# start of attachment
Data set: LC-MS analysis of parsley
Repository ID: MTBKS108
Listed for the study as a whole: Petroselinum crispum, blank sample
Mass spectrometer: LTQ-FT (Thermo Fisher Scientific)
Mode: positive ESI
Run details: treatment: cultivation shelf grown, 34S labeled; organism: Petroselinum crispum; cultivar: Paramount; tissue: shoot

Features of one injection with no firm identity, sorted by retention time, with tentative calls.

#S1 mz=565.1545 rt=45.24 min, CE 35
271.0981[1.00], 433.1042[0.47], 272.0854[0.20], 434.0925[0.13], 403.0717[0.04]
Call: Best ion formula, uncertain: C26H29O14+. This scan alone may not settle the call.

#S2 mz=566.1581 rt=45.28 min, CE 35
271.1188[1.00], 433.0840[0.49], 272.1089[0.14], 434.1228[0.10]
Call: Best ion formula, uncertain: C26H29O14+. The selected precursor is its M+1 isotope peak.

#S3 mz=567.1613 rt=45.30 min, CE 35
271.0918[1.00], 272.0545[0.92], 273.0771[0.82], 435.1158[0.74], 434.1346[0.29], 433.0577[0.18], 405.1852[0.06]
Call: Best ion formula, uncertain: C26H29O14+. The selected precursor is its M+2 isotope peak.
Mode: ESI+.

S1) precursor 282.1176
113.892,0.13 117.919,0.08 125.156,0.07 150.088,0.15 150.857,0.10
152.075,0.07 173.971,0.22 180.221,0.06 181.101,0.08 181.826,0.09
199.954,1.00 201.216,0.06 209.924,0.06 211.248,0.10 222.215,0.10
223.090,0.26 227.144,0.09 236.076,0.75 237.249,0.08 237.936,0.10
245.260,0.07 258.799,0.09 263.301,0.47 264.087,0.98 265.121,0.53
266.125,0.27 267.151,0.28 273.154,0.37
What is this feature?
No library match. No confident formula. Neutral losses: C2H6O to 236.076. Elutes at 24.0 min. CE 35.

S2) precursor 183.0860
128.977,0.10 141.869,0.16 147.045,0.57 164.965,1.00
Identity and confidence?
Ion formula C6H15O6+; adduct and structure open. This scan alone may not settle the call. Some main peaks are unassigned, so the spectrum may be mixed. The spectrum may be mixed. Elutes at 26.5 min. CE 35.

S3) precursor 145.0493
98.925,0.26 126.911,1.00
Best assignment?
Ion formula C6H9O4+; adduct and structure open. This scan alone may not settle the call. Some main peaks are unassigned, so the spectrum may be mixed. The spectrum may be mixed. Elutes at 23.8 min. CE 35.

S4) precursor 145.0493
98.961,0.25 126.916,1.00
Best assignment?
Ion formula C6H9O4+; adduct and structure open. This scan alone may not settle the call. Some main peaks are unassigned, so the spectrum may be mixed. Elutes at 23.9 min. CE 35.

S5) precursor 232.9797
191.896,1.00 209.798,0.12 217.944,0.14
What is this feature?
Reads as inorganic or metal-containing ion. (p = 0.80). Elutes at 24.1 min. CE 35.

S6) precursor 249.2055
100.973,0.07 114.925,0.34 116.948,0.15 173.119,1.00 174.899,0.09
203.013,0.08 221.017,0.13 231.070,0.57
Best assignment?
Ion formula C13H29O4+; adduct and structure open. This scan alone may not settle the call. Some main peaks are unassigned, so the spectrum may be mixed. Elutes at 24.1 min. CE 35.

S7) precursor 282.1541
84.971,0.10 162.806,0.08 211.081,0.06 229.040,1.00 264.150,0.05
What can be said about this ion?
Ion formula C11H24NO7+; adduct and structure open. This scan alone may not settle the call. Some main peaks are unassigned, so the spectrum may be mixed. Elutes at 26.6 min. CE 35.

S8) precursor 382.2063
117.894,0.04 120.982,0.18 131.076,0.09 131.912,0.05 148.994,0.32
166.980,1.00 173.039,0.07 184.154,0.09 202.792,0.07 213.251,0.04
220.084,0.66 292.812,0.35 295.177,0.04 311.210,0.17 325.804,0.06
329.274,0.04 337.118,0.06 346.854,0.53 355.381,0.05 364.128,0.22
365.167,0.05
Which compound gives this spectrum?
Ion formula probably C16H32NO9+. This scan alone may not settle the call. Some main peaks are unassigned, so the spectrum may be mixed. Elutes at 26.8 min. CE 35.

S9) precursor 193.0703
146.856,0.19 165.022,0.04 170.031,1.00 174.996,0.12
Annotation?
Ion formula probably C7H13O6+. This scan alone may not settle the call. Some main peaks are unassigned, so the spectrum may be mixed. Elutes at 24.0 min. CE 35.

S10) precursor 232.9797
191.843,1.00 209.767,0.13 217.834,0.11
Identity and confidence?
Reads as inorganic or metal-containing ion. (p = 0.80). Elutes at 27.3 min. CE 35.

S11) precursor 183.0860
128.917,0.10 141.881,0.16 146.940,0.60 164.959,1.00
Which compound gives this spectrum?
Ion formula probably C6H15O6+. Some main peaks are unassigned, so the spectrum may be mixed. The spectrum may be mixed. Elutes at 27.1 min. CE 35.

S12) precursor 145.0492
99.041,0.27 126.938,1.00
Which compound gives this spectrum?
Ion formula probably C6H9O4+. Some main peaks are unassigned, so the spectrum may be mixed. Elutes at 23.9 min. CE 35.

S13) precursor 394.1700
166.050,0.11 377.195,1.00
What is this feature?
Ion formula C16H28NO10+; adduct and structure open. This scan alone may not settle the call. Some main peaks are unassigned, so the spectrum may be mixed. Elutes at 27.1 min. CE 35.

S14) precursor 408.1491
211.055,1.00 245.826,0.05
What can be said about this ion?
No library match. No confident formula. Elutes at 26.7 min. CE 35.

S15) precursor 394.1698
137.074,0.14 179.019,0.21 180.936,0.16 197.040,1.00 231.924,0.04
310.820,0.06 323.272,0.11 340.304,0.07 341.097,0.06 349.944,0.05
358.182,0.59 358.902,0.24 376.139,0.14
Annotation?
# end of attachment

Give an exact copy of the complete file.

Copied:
Data set: LC-MS analysis of parsley
Repository ID: MTBKS108
Listed for the study as a whole: Petroselinum crispum, blank sample
Mass spectrometer: LTQ-FT (Thermo Fisher Scientific)
Mode: positive ESI
Run details: treatment: cultivation shelf grown, 34S labeled; organism: Petroselinum crispum; cultivar: Paramount; tissue: shoot

Features of one injection with no firm identity, sorted by retention time, with tentative calls.

#S1 mz=565.1545 rt=45.24 min, CE 35
271.0981[1.00], 433.1042[0.47], 272.0854[0.20], 434.0925[0.13], 403.0717[0.04]
Call: Best ion formula, uncertain: C26H29O14+. This scan alone may not settle the call.

#S2 mz=566.1581 rt=45.28 min, CE 35
271.1188[1.00], 433.0840[0.49], 272.1089[0.14], 434.1228[0.10]
Call: Best ion formula, uncertain: C26H29O14+. The selected precursor is its M+1 isotope peak.

#S3 mz=567.1613 rt=45.30 min, CE 35
271.0918[1.00], 272.0545[0.92], 273.0771[0.82], 435.1158[0.74], 434.1346[0.29], 433.0577[0.18], 405.1852[0.06]
Call: Best ion formula, uncertain: C26H29O14+. The selected precursor is its M+2 isotope peak.
Mode: ESI+.

S1) precursor 282.1176
113.892,0.13 117.919,0.08 125.156,0.07 150.088,0.15 150.857,0.10
152.075,0.07 173.971,0.22 180.221,0.06 181.101,0.08 181.826,0.09
199.954,1.00 201.216,0.06 209.924,0.06 211.248,0.10 222.215,0.10
223.090,0.26 227.144,0.09 236.076,0.75 237.249,0.08 237.936,0.10
245.260,0.07 258.799,0.09 263.301,0.47 264.087,0.98 265.121,0.53
266.125,0.27 267.151,0.28 273.154,0.37
What is this feature?
No library match. No confident formula. Neutral losses: C2H6O to 236.076. Elutes at 24.0 min. CE 35.

S2) precursor 183.0860
128.977,0.10 141.869,0.16 147.045,0.57 164.965,1.00
Identity and confidence?
Ion formula C6H15O6+; adduct and structure open. This scan alone may not settle the call. Some main peaks are unassigned, so the spectrum may be mixed. The spectrum may be mixed. Elutes at 26.5 min. CE 35.

S3) precursor 145.0493
98.925,0.26 126.911,1.00
Best assignment?
Ion formula C6H9O4+; adduct and structure open. This scan alone may not settle the call. Some main peaks are unassigned, so the spectrum may be mixed. The spectrum may be mixed. Elutes at 23.8 min. CE 35.

S4) precursor 145.0493
98.961,0.25 126.916,1.00
Best assignment?
Ion formula C6H9O4+; adduct and structure open. This scan alone may not settle the call. Some main peaks are unassigned, so the spectrum may be mixed. Elutes at 23.9 min. CE 35.

S5) precursor 232.9797
191.896,1.00 209.798,0.12 217.944,0.14
What is this feature?
Reads as inorganic or metal-containing ion. (p = 0.80). Elutes at 24.1 min. CE 35.

S6) precursor 249.2055
100.973,0.07 114.925,0.34 116.948,0.15 173.119,1.00 174.899,0.09
203.013,0.08 221.017,0.13 231.070,0.57
Best assignment?
Ion formula C13H29O4+; adduct and structure open. This scan alone may not settle the call. Some main peaks are unassigned, so the spectrum may be mixed. Elutes at 24.1 min. CE 35.

S7) precursor 282.1541
84.971,0.10 162.806,0.08 211.081,0.06 229.040,1.00 264.150,0.05
What can be said about this ion?
Ion formula C11H24NO7+; adduct and structure open. This scan alone may not settle the call. Some main peaks are unassigned, so the spectrum may be mixed. Elutes at 26.6 min. CE 35.

S8) precursor 382.2063
117.894,0.04 120.982,0.18 131.076,0.09 131.912,0.05 148.994,0.32
166.980,1.00 173.039,0.07 184.154,0.09 202.792,0.07 213.251,0.04
220.084,0.66 292.812,0.35 295.177,0.04 311.210,0.17 325.804,0.06
329.274,0.04 337.118,0.06 346.854,0.53 355.381,0.05 364.128,0.22
365.167,0.05
Which compound gives this spectrum?
Ion formula probably C16H32NO9+. This scan alone may not settle the call. Some main peaks are unassigned, so the spectrum may be mixed. Elutes at 26.8 min. CE 35.

S9) precursor 193.0703
146.856,0.19 165.022,0.04 170.031,1.00 174.996,0.12
Annotation?
Ion formula probably C7H13O6+. This scan alone may not settle the call. Some main peaks are unassigned, so the spectrum may be mixed. Elutes at 24.0 min. CE 35.

S10) precursor 232.9797
191.843,1.00 209.767,0.13 217.834,0.11
Identity and confidence?
Reads as inorganic or metal-containing ion. (p = 0.80). Elutes at 27.3 min. CE 35.

S11) precursor 183.0860
128.917,0.10 141.881,0.16 146.940,0.60 164.959,1.00
Which compound gives this spectrum?
Ion formula probably C6H15O6+. Some main peaks are unassigned, so the spectrum may be mixed. The spectrum may be mixed. Elutes at 27.1 min. CE 35.

S12) precursor 145.0492
99.041,0.27 126.938,1.00
Which compound gives this spectrum?
Ion formula probably C6H9O4+. Some main peaks are unassigned, so the spectrum may be mixed. Elutes at 23.9 min. CE 35.

S13) precursor 394.1700
166.050,0.11 377.195,1.00
What is this feature?
Ion formula C16H28NO10+; adduct and structure open. This scan alone may not settle the call. Some main peaks are unassigned, so the spectrum may be mixed. Elutes at 27.1 min. CE 35.

S14) precursor 408.1491
211.055,1.00 245.826,0.05
What can be said about this ion?
No library match. No confident formula. Elutes at 26.7 min. CE 35.

S15) precursor 394.1698
137.074,0.14 179.019,0.21 180.936,0.16 197.040,1.00 231.924,0.04
310.820,0.06 323.272,0.11 340.304,0.07 341.097,0.06 349.944,0.05
358.182,0.59 358.902,0.24 376.139,0.14
Annotation?